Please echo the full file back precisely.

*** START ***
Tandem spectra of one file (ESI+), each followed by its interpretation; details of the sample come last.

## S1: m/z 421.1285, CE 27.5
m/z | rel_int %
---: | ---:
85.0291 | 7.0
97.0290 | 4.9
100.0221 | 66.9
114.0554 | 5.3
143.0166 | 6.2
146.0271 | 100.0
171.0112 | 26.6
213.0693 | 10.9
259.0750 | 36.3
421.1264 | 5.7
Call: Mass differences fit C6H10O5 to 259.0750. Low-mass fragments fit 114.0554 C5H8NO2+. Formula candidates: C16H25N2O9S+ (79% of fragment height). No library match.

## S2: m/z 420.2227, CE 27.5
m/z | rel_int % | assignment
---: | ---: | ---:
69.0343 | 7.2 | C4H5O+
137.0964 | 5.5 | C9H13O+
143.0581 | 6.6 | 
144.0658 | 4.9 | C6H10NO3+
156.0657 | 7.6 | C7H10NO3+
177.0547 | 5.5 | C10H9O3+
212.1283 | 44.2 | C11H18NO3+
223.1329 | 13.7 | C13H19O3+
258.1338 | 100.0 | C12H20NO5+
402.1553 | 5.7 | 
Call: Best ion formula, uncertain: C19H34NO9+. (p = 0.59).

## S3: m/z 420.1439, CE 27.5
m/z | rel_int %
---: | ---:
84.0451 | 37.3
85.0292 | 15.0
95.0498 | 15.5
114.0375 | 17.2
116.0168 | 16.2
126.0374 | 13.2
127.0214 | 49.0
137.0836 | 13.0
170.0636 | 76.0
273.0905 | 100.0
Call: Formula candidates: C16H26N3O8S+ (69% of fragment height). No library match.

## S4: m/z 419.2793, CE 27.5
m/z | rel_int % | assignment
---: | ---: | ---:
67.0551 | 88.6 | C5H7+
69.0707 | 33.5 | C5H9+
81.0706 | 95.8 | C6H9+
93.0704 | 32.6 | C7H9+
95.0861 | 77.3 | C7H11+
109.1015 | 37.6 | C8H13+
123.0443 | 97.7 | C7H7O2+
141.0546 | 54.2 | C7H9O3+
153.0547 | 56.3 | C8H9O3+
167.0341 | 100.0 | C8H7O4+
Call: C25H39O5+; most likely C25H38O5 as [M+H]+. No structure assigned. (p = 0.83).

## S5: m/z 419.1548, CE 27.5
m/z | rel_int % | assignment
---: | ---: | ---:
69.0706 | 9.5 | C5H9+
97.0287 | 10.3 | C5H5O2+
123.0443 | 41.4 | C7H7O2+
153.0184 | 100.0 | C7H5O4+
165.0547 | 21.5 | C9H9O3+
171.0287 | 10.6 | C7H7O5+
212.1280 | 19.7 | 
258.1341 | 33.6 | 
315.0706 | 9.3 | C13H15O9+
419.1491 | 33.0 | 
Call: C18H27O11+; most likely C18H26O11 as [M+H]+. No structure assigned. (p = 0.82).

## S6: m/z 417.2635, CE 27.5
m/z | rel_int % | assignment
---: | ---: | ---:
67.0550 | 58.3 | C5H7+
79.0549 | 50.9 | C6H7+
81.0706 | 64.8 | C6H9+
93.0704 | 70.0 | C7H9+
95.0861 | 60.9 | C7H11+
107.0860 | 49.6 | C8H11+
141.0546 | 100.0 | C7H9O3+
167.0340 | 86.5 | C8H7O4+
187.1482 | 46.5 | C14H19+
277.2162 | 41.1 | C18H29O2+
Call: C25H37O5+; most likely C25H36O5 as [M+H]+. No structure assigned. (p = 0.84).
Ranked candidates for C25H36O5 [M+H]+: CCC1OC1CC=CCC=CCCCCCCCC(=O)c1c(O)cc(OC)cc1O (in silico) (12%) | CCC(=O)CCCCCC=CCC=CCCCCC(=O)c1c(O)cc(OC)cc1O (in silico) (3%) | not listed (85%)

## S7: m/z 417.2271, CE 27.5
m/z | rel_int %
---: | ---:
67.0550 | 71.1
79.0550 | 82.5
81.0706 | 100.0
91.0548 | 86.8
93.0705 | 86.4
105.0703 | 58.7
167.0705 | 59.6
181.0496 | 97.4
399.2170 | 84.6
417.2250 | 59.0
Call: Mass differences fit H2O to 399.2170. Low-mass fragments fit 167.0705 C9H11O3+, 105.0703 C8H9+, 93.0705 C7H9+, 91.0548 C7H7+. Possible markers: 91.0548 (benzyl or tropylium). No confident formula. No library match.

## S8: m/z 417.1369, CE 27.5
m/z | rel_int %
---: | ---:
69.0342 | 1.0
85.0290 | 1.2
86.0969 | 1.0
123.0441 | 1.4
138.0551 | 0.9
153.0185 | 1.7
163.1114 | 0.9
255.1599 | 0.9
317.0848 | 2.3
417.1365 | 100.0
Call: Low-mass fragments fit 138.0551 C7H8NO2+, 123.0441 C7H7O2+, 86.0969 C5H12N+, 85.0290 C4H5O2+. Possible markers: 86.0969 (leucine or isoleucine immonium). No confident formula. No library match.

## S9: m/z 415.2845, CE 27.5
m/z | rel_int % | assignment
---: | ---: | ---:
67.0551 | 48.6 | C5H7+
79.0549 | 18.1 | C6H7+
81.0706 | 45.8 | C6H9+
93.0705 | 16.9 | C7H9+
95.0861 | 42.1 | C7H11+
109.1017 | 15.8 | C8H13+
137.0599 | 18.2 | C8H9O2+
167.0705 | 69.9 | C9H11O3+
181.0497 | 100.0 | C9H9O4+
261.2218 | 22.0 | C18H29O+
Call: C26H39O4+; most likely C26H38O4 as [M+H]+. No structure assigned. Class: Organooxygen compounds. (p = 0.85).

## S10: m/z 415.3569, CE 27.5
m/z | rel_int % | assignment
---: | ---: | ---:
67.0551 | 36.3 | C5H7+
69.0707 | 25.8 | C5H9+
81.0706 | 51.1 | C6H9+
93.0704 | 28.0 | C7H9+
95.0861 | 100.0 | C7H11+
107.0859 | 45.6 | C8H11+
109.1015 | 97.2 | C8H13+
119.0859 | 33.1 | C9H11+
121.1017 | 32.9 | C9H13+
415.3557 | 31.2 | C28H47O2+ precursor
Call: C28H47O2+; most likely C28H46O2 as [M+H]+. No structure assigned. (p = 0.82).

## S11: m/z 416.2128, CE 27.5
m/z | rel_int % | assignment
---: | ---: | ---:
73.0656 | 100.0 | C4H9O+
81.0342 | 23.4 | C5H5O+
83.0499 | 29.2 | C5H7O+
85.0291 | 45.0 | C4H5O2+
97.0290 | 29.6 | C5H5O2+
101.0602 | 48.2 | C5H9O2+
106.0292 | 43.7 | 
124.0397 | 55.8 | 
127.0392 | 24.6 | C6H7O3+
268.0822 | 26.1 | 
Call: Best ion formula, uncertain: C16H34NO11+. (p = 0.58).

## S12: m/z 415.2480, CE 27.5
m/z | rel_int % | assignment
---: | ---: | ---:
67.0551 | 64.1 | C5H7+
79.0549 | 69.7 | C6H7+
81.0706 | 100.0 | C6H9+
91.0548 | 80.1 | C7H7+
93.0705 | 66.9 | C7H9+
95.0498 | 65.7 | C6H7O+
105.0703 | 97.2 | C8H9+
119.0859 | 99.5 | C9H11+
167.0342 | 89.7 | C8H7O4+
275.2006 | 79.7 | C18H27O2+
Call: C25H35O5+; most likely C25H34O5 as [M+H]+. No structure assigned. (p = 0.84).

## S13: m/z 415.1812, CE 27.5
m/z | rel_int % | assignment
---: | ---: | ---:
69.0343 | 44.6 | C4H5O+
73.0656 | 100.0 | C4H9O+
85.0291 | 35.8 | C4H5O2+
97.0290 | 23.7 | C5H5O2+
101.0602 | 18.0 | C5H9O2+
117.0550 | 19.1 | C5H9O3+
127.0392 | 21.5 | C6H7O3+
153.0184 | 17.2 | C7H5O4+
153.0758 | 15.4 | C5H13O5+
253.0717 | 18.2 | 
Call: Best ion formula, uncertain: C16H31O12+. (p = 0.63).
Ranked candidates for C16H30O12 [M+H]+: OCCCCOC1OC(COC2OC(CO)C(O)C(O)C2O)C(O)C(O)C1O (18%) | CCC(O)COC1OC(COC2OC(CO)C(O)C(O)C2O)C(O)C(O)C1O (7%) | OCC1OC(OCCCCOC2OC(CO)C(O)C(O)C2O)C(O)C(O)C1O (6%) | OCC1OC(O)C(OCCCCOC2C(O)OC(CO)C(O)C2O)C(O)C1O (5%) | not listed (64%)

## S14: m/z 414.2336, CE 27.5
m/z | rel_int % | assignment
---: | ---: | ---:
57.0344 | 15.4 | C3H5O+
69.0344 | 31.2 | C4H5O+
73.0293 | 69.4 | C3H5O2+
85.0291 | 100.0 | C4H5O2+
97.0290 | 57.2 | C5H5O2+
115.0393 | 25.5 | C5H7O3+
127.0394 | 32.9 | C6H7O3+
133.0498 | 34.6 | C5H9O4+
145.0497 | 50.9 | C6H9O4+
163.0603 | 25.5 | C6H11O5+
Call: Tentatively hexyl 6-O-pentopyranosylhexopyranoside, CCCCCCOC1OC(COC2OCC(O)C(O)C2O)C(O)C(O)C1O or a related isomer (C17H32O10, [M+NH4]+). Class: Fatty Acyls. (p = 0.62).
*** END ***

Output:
Tandem spectra of one file (ESI+), each followed by its interpretation; details of the sample come last.

## S1: m/z 421.1285, CE 27.5
m/z | rel_int %
---: | ---:
85.0291 | 7.0
97.0290 | 4.9
100.0221 | 66.9
114.0554 | 5.3
143.0166 | 6.2
146.0271 | 100.0
171.0112 | 26.6
213.0693 | 10.9
259.0750 | 36.3
421.1264 | 5.7
Call: Mass differences fit C6H10O5 to 259.0750. Low-mass fragments fit 114.0554 C5H8NO2+. Formula candidates: C16H25N2O9S+ (79% of fragment height). No library match.

## S2: m/z 420.2227, CE 27.5
m/z | rel_int % | assignment
---: | ---: | ---:
69.0343 | 7.2 | C4H5O+
137.0964 | 5.5 | C9H13O+
143.0581 | 6.6 | 
144.0658 | 4.9 | C6H10NO3+
156.0657 | 7.6 | C7H10NO3+
177.0547 | 5.5 | C10H9O3+
212.1283 | 44.2 | C11H18NO3+
223.1329 | 13.7 | C13H19O3+
258.1338 | 100.0 | C12H20NO5+
402.1553 | 5.7 | 
Call: Best ion formula, uncertain: C19H34NO9+. (p = 0.59).

## S3: m/z 420.1439, CE 27.5
m/z | rel_int %
---: | ---:
84.0451 | 37.3
85.0292 | 15.0
95.0498 | 15.5
114.0375 | 17.2
116.0168 | 16.2
126.0374 | 13.2
127.0214 | 49.0
137.0836 | 13.0
170.0636 | 76.0
273.0905 | 100.0
Call: Formula candidates: C16H26N3O8S+ (69% of fragment height). No library match.

## S4: m/z 419.2793, CE 27.5
m/z | rel_int % | assignment
---: | ---: | ---:
67.0551 | 88.6 | C5H7+
69.0707 | 33.5 | C5H9+
81.0706 | 95.8 | C6H9+
93.0704 | 32.6 | C7H9+
95.0861 | 77.3 | C7H11+
109.1015 | 37.6 | C8H13+
123.0443 | 97.7 | C7H7O2+
141.0546 | 54.2 | C7H9O3+
153.0547 | 56.3 | C8H9O3+
167.0341 | 100.0 | C8H7O4+
Call: C25H39O5+; most likely C25H38O5 as [M+H]+. No structure assigned. (p = 0.83).

## S5: m/z 419.1548, CE 27.5
m/z | rel_int % | assignment
---: | ---: | ---:
69.0706 | 9.5 | C5H9+
97.0287 | 10.3 | C5H5O2+
123.0443 | 41.4 | C7H7O2+
153.0184 | 100.0 | C7H5O4+
165.0547 | 21.5 | C9H9O3+
171.0287 | 10.6 | C7H7O5+
212.1280 | 19.7 | 
258.1341 | 33.6 | 
315.0706 | 9.3 | C13H15O9+
419.1491 | 33.0 | 
Call: C18H27O11+; most likely C18H26O11 as [M+H]+. No structure assigned. (p = 0.82).

## S6: m/z 417.2635, CE 27.5
m/z | rel_int % | assignment
---: | ---: | ---:
67.0550 | 58.3 | C5H7+
79.0549 | 50.9 | C6H7+
81.0706 | 64.8 | C6H9+
93.0704 | 70.0 | C7H9+
95.0861 | 60.9 | C7H11+
107.0860 | 49.6 | C8H11+
141.0546 | 100.0 | C7H9O3+
167.0340 | 86.5 | C8H7O4+
187.1482 | 46.5 | C14H19+
277.2162 | 41.1 | C18H29O2+
Call: C25H37O5+; most likely C25H36O5 as [M+H]+. No structure assigned. (p = 0.84).
Ranked candidates for C25H36O5 [M+H]+: CCC1OC1CC=CCC=CCCCCCCCC(=O)c1c(O)cc(OC)cc1O (in silico) (12%) | CCC(=O)CCCCCC=CCC=CCCCCC(=O)c1c(O)cc(OC)cc1O (in silico) (3%) | not listed (85%)

## S7: m/z 417.2271, CE 27.5
m/z | rel_int %
---: | ---:
67.0550 | 71.1
79.0550 | 82.5
81.0706 | 100.0
91.0548 | 86.8
93.0705 | 86.4
105.0703 | 58.7
167.0705 | 59.6
181.0496 | 97.4
399.2170 | 84.6
417.2250 | 59.0
Call: Mass differences fit H2O to 399.2170. Low-mass fragments fit 167.0705 C9H11O3+, 105.0703 C8H9+, 93.0705 C7H9+, 91.0548 C7H7+. Possible markers: 91.0548 (benzyl or tropylium). No confident formula. No library match.

## S8: m/z 417.1369, CE 27.5
m/z | rel_int %
---: | ---:
69.0342 | 1.0
85.0290 | 1.2
86.0969 | 1.0
123.0441 | 1.4
138.0551 | 0.9
153.0185 | 1.7
163.1114 | 0.9
255.1599 | 0.9
317.0848 | 2.3
417.1365 | 100.0
Call: Low-mass fragments fit 138.0551 C7H8NO2+, 123.0441 C7H7O2+, 86.0969 C5H12N+, 85.0290 C4H5O2+. Possible markers: 86.0969 (leucine or isoleucine immonium). No confident formula. No library match.

## S9: m/z 415.2845, CE 27.5
m/z | rel_int % | assignment
---: | ---: | ---:
67.0551 | 48.6 | C5H7+
79.0549 | 18.1 | C6H7+
81.0706 | 45.8 | C6H9+
93.0705 | 16.9 | C7H9+
95.0861 | 42.1 | C7H11+
109.1017 | 15.8 | C8H13+
137.0599 | 18.2 | C8H9O2+
167.0705 | 69.9 | C9H11O3+
181.0497 | 100.0 | C9H9O4+
261.2218 | 22.0 | C18H29O+
Call: C26H39O4+; most likely C26H38O4 as [M+H]+. No structure assigned. Class: Organooxygen compounds. (p = 0.85).

## S10: m/z 415.3569, CE 27.5
m/z | rel_int % | assignment
---: | ---: | ---:
67.0551 | 36.3 | C5H7+
69.0707 | 25.8 | C5H9+
81.0706 | 51.1 | C6H9+
93.0704 | 28.0 | C7H9+
95.0861 | 100.0 | C7H11+
107.0859 | 45.6 | C8H11+
109.1015 | 97.2 | C8H13+
119.0859 | 33.1 | C9H11+
121.1017 | 32.9 | C9H13+
415.3557 | 31.2 | C28H47O2+ precursor
Call: C28H47O2+; most likely C28H46O2 as [M+H]+. No structure assigned. (p = 0.82).

## S11: m/z 416.2128, CE 27.5
m/z | rel_int % | assignment
---: | ---: | ---:
73.0656 | 100.0 | C4H9O+
81.0342 | 23.4 | C5H5O+
83.0499 | 29.2 | C5H7O+
85.0291 | 45.0 | C4H5O2+
97.0290 | 29.6 | C5H5O2+
101.0602 | 48.2 | C5H9O2+
106.0292 | 43.7 | 
124.0397 | 55.8 | 
127.0392 | 24.6 | C6H7O3+
268.0822 | 26.1 | 
Call: Best ion formula, uncertain: C16H34NO11+. (p = 0.58).

## S12: m/z 415.2480, CE 27.5
m/z | rel_int % | assignment
---: | ---: | ---:
67.0551 | 64.1 | C5H7+
79.0549 | 69.7 | C6H7+
81.0706 | 100.0 | C6H9+
91.0548 | 80.1 | C7H7+
93.0705 | 66.9 | C7H9+
95.0498 | 65.7 | C6H7O+
105.0703 | 97.2 | C8H9+
119.0859 | 99.5 | C9H11+
167.0342 | 89.7 | C8H7O4+
275.2006 | 79.7 | C18H27O2+
Call: C25H35O5+; most likely C25H34O5 as [M+H]+. No structure assigned. (p = 0.84).

## S13: m/z 415.1812, CE 27.5
m/z | rel_int % | assignment
---: | ---: | ---:
69.0343 | 44.6 | C4H5O+
73.0656 | 100.0 | C4H9O+
85.0291 | 35.8 | C4H5O2+
97.0290 | 23.7 | C5H5O2+
101.0602 | 18.0 | C5H9O2+
117.0550 | 19.1 | C5H9O3+
127.0392 | 21.5 | C6H7O3+
153.0184 | 17.2 | C7H5O4+
153.0758 | 15.4 | C5H13O5+
253.0717 | 18.2 | 
Call: Best ion formula, uncertain: C16H31O12+. (p = 0.63).
Ranked candidates for C16H30O12 [M+H]+: OCCCCOC1OC(COC2OC(CO)C(O)C(O)C2O)C(O)C(O)C1O (18%) | CCC(O)COC1OC(COC2OC(CO)C(O)C(O)C2O)C(O)C(O)C1O (7%) | OCC1OC(OCCCCOC2OC(CO)C(O)C(O)C2O)C(O)C(O)C1O (6%) | OCC1OC(O)C(OCCCCOC2C(O)OC(CO)C(O)C2O)C(O)C1O (5%) | not listed (64%)

## S14: m/z 414.2336, CE 27.5
m/z | rel_int % | assignment
---: | ---: | ---:
57.0344 | 15.4 | C3H5O+
69.0344 | 31.2 | C4H5O+
73.0293 | 69.4 | C3H5O2+
85.0291 | 100.0 | C4H5O2+
97.0290 | 57.2 | C5H5O2+
115.0393 | 25.5 | C5H7O3+
127.0394 | 32.9 | C6H7O3+
133.0498 | 34.6 | C5H9O4+
145.0497 | 50.9 | C6H9O4+
163.0603 | 25.5 | C6H11O5+
Call: Tentatively hexyl 6-O-pentopyranosylhexopyranoside, CCCCCCOC1OC(COC2OCC(O)C(O)C2O)C(O)C(O)C1O or a related isomer (C17H32O10, [M+NH4]+). Class: Fatty Acyls. (p = 0.62).